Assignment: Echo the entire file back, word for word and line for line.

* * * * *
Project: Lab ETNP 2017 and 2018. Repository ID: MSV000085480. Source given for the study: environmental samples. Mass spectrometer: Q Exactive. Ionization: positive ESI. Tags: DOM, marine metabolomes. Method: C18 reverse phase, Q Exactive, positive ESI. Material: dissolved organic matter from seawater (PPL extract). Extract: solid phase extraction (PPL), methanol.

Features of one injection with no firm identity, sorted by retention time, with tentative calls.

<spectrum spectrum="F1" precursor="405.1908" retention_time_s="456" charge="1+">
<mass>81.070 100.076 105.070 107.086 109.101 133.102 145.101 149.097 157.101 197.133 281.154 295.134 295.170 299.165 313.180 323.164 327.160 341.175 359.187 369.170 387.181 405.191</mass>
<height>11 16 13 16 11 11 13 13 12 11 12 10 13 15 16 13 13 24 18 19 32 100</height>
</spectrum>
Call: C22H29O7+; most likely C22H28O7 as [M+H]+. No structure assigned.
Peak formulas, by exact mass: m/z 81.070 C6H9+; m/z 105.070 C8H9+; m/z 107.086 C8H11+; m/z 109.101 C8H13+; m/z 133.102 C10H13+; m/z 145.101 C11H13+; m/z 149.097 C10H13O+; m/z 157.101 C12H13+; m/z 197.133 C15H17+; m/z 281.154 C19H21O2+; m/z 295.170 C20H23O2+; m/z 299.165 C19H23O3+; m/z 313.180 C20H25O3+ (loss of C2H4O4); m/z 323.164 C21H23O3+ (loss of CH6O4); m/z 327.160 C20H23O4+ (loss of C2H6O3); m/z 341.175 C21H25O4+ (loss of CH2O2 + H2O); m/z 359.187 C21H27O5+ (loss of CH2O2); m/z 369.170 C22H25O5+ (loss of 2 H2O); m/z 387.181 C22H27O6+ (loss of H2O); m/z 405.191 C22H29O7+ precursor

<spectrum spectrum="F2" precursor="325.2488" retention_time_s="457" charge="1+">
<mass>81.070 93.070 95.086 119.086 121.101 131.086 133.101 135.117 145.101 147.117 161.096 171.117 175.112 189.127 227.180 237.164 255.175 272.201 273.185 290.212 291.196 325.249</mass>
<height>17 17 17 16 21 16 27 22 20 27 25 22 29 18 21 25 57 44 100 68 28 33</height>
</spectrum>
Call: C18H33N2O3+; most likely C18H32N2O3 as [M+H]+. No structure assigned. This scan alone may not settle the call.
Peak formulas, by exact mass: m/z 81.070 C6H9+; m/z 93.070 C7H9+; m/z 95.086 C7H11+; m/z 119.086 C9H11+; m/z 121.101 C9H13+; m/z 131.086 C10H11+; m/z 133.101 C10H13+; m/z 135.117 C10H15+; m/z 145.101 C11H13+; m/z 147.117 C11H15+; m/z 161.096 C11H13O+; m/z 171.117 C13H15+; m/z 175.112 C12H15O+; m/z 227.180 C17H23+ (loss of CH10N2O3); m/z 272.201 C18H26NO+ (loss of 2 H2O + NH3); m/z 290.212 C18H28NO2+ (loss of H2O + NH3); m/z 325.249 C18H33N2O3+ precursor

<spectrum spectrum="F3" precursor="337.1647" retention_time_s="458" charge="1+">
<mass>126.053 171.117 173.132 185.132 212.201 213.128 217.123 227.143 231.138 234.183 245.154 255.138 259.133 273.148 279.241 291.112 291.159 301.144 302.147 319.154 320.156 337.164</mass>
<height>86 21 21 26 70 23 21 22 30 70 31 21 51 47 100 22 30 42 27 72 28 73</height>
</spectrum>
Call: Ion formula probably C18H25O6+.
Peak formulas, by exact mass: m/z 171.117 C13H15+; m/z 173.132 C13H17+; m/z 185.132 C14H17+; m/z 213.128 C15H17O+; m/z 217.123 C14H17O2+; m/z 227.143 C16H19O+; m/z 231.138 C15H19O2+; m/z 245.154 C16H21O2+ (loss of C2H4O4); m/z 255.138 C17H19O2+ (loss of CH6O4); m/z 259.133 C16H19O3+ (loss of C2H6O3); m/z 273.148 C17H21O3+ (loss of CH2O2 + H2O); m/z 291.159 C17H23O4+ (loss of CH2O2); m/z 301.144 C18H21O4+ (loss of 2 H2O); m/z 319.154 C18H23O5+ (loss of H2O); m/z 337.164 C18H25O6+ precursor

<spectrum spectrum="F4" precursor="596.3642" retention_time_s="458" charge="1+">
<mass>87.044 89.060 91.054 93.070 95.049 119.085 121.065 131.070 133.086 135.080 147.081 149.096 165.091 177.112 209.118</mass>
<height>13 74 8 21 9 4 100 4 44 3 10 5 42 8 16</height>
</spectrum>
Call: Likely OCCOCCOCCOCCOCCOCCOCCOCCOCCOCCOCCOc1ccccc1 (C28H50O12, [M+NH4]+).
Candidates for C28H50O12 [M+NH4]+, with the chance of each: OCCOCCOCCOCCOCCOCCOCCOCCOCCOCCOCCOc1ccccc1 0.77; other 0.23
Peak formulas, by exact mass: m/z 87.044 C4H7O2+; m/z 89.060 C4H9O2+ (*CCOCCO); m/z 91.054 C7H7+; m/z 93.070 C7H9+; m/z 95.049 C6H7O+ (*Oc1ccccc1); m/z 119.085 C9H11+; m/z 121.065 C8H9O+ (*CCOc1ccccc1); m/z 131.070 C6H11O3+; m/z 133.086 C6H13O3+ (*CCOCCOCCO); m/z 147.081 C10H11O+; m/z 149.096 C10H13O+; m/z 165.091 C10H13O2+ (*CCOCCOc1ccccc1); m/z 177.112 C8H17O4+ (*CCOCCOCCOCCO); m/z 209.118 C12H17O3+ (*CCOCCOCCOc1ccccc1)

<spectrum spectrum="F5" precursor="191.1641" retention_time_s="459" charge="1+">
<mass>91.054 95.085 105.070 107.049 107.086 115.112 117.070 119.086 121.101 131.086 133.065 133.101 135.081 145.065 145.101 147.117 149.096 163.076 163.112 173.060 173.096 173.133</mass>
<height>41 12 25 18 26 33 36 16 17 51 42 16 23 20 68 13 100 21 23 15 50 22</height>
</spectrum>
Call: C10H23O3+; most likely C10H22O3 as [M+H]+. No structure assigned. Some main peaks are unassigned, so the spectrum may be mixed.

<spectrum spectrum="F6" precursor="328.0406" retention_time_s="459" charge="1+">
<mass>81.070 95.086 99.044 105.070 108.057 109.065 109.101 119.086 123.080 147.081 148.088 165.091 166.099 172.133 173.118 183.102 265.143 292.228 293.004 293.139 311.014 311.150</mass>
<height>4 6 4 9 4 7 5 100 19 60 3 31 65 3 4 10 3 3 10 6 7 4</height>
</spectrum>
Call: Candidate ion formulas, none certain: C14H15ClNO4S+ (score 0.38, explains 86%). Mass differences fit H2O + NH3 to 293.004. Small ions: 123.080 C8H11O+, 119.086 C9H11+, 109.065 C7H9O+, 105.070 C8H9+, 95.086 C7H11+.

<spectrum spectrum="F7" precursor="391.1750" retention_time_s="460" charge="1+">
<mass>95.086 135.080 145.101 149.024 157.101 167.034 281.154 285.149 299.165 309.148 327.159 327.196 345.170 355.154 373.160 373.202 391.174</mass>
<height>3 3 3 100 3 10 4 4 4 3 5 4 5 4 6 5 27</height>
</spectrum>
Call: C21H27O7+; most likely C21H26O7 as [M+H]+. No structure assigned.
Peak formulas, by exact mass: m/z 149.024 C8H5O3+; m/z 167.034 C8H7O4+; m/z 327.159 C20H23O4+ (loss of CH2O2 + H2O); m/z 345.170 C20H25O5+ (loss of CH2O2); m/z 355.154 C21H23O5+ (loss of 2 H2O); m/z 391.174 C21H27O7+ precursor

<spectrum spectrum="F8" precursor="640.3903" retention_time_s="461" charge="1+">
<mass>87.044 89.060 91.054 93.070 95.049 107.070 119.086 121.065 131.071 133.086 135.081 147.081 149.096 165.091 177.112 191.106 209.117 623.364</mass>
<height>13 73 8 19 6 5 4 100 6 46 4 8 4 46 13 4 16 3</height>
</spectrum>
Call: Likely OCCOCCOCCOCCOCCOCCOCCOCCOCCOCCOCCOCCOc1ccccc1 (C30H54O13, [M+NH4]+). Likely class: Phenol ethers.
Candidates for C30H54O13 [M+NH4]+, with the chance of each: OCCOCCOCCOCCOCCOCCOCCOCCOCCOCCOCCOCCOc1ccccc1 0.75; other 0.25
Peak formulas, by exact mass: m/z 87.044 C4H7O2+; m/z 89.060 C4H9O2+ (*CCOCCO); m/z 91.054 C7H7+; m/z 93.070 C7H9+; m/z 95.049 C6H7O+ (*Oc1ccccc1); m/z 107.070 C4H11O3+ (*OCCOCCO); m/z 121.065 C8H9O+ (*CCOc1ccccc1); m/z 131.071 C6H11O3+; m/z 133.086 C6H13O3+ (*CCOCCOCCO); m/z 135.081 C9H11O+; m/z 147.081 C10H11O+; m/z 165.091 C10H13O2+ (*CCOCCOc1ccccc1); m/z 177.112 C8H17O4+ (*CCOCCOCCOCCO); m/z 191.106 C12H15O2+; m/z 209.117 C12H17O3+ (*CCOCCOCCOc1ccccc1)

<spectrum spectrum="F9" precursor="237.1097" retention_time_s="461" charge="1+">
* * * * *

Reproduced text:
Project: Lab ETNP 2017 and 2018. Repository ID: MSV000085480. Source given for the study: environmental samples. Mass spectrometer: Q Exactive. Ionization: positive ESI. Tags: DOM, marine metabolomes. Method: C18 reverse phase, Q Exactive, positive ESI. Material: dissolved organic matter from seawater (PPL extract). Extract: solid phase extraction (PPL), methanol.

Features of one injection with no firm identity, sorted by retention time, with tentative calls.

<spectrum spectrum="F1" precursor="405.1908" retention_time_s="456" charge="1+">
<mass>81.070 100.076 105.070 107.086 109.101 133.102 145.101 149.097 157.101 197.133 281.154 295.134 295.170 299.165 313.180 323.164 327.160 341.175 359.187 369.170 387.181 405.191</mass>
<height>11 16 13 16 11 11 13 13 12 11 12 10 13 15 16 13 13 24 18 19 32 100</height>
</spectrum>
Call: C22H29O7+; most likely C22H28O7 as [M+H]+. No structure assigned.
Peak formulas, by exact mass: m/z 81.070 C6H9+; m/z 105.070 C8H9+; m/z 107.086 C8H11+; m/z 109.101 C8H13+; m/z 133.102 C10H13+; m/z 145.101 C11H13+; m/z 149.097 C10H13O+; m/z 157.101 C12H13+; m/z 197.133 C15H17+; m/z 281.154 C19H21O2+; m/z 295.170 C20H23O2+; m/z 299.165 C19H23O3+; m/z 313.180 C20H25O3+ (loss of C2H4O4); m/z 323.164 C21H23O3+ (loss of CH6O4); m/z 327.160 C20H23O4+ (loss of C2H6O3); m/z 341.175 C21H25O4+ (loss of CH2O2 + H2O); m/z 359.187 C21H27O5+ (loss of CH2O2); m/z 369.170 C22H25O5+ (loss of 2 H2O); m/z 387.181 C22H27O6+ (loss of H2O); m/z 405.191 C22H29O7+ precursor

<spectrum spectrum="F2" precursor="325.2488" retention_time_s="457" charge="1+">
<mass>81.070 93.070 95.086 119.086 121.101 131.086 133.101 135.117 145.101 147.117 161.096 171.117 175.112 189.127 227.180 237.164 255.175 272.201 273.185 290.212 291.196 325.249</mass>
<height>17 17 17 16 21 16 27 22 20 27 25 22 29 18 21 25 57 44 100 68 28 33</height>
</spectrum>
Call: C18H33N2O3+; most likely C18H32N2O3 as [M+H]+. No structure assigned. This scan alone may not settle the call.
Peak formulas, by exact mass: m/z 81.070 C6H9+; m/z 93.070 C7H9+; m/z 95.086 C7H11+; m/z 119.086 C9H11+; m/z 121.101 C9H13+; m/z 131.086 C10H11+; m/z 133.101 C10H13+; m/z 135.117 C10H15+; m/z 145.101 C11H13+; m/z 147.117 C11H15+; m/z 161.096 C11H13O+; m/z 171.117 C13H15+; m/z 175.112 C12H15O+; m/z 227.180 C17H23+ (loss of CH10N2O3); m/z 272.201 C18H26NO+ (loss of 2 H2O + NH3); m/z 290.212 C18H28NO2+ (loss of H2O + NH3); m/z 325.249 C18H33N2O3+ precursor

<spectrum spectrum="F3" precursor="337.1647" retention_time_s="458" charge="1+">
<mass>126.053 171.117 173.132 185.132 212.201 213.128 217.123 227.143 231.138 234.183 245.154 255.138 259.133 273.148 279.241 291.112 291.159 301.144 302.147 319.154 320.156 337.164</mass>
<height>86 21 21 26 70 23 21 22 30 70 31 21 51 47 100 22 30 42 27 72 28 73</height>
</spectrum>
Call: Ion formula probably C18H25O6+.
Peak formulas, by exact mass: m/z 171.117 C13H15+; m/z 173.132 C13H17+; m/z 185.132 C14H17+; m/z 213.128 C15H17O+; m/z 217.123 C14H17O2+; m/z 227.143 C16H19O+; m/z 231.138 C15H19O2+; m/z 245.154 C16H21O2+ (loss of C2H4O4); m/z 255.138 C17H19O2+ (loss of CH6O4); m/z 259.133 C16H19O3+ (loss of C2H6O3); m/z 273.148 C17H21O3+ (loss of CH2O2 + H2O); m/z 291.159 C17H23O4+ (loss of CH2O2); m/z 301.144 C18H21O4+ (loss of 2 H2O); m/z 319.154 C18H23O5+ (loss of H2O); m/z 337.164 C18H25O6+ precursor

<spectrum spectrum="F4" precursor="596.3642" retention_time_s="458" charge="1+">
<mass>87.044 89.060 91.054 93.070 95.049 119.085 121.065 131.070 133.086 135.080 147.081 149.096 165.091 177.112 209.118</mass>
<height>13 74 8 21 9 4 100 4 44 3 10 5 42 8 16</height>
</spectrum>
Call: Likely OCCOCCOCCOCCOCCOCCOCCOCCOCCOCCOCCOc1ccccc1 (C28H50O12, [M+NH4]+).
Candidates for C28H50O12 [M+NH4]+, with the chance of each: OCCOCCOCCOCCOCCOCCOCCOCCOCCOCCOCCOc1ccccc1 0.77; other 0.23
Peak formulas, by exact mass: m/z 87.044 C4H7O2+; m/z 89.060 C4H9O2+ (*CCOCCO); m/z 91.054 C7H7+; m/z 93.070 C7H9+; m/z 95.049 C6H7O+ (*Oc1ccccc1); m/z 119.085 C9H11+; m/z 121.065 C8H9O+ (*CCOc1ccccc1); m/z 131.070 C6H11O3+; m/z 133.086 C6H13O3+ (*CCOCCOCCO); m/z 147.081 C10H11O+; m/z 149.096 C10H13O+; m/z 165.091 C10H13O2+ (*CCOCCOc1ccccc1); m/z 177.112 C8H17O4+ (*CCOCCOCCOCCO); m/z 209.118 C12H17O3+ (*CCOCCOCCOc1ccccc1)

<spectrum spectrum="F5" precursor="191.1641" retention_time_s="459" charge="1+">
<mass>91.054 95.085 105.070 107.049 107.086 115.112 117.070 119.086 121.101 131.086 133.065 133.101 135.081 145.065 145.101 147.117 149.096 163.076 163.112 173.060 173.096 173.133</mass>
<height>41 12 25 18 26 33 36 16 17 51 42 16 23 20 68 13 100 21 23 15 50 22</height>
</spectrum>
Call: C10H23O3+; most likely C10H22O3 as [M+H]+. No structure assigned. Some main peaks are unassigned, so the spectrum may be mixed.

<spectrum spectrum="F6" precursor="328.0406" retention_time_s="459" charge="1+">
<mass>81.070 95.086 99.044 105.070 108.057 109.065 109.101 119.086 123.080 147.081 148.088 165.091 166.099 172.133 173.118 183.102 265.143 292.228 293.004 293.139 311.014 311.150</mass>
<height>4 6 4 9 4 7 5 100 19 60 3 31 65 3 4 10 3 3 10 6 7 4</height>
</spectrum>
Call: Candidate ion formulas, none certain: C14H15ClNO4S+ (score 0.38, explains 86%). Mass differences fit H2O + NH3 to 293.004. Small ions: 123.080 C8H11O+, 119.086 C9H11+, 109.065 C7H9O+, 105.070 C8H9+, 95.086 C7H11+.

<spectrum spectrum="F7" precursor="391.1750" retention_time_s="460" charge="1+">
<mass>95.086 135.080 145.101 149.024 157.101 167.034 281.154 285.149 299.165 309.148 327.159 327.196 345.170 355.154 373.160 373.202 391.174</mass>
<height>3 3 3 100 3 10 4 4 4 3 5 4 5 4 6 5 27</height>
</spectrum>
Call: C21H27O7+; most likely C21H26O7 as [M+H]+. No structure assigned.
Peak formulas, by exact mass: m/z 149.024 C8H5O3+; m/z 167.034 C8H7O4+; m/z 327.159 C20H23O4+ (loss of CH2O2 + H2O); m/z 345.170 C20H25O5+ (loss of CH2O2); m/z 355.154 C21H23O5+ (loss of 2 H2O); m/z 391.174 C21H27O7+ precursor

<spectrum spectrum="F8" precursor="640.3903" retention_time_s="461" charge="1+">
<mass>87.044 89.060 91.054 93.070 95.049 107.070 119.086 121.065 131.071 133.086 135.081 147.081 149.096 165.091 177.112 191.106 209.117 623.364</mass>
<height>13 73 8 19 6 5 4 100 6 46 4 8 4 46 13 4 16 3</height>
</spectrum>
Call: Likely OCCOCCOCCOCCOCCOCCOCCOCCOCCOCCOCCOCCOc1ccccc1 (C30H54O13, [M+NH4]+). Likely class: Phenol ethers.
Candidates for C30H54O13 [M+NH4]+, with the chance of each: OCCOCCOCCOCCOCCOCCOCCOCCOCCOCCOCCOCCOc1ccccc1 0.75; other 0.25
Peak formulas, by exact mass: m/z 87.044 C4H7O2+; m/z 89.060 C4H9O2+ (*CCOCCO); m/z 91.054 C7H7+; m/z 93.070 C7H9+; m/z 95.049 C6H7O+ (*Oc1ccccc1); m/z 107.070 C4H11O3+ (*OCCOCCO); m/z 121.065 C8H9O+ (*CCOc1ccccc1); m/z 131.071 C6H11O3+; m/z 133.086 C6H13O3+ (*CCOCCOCCO); m/z 135.081 C9H11O+; m/z 147.081 C10H11O+; m/z 165.091 C10H13O2+ (*CCOCCOc1ccccc1); m/z 177.112 C8H17O4+ (*CCOCCOCCOCCO); m/z 191.106 C12H15O2+; m/z 209.117 C12H17O3+ (*CCOCCOCCOc1ccccc1)

<spectrum spectrum="F9" precursor="237.1097" retention_time_s="461" charge="1+">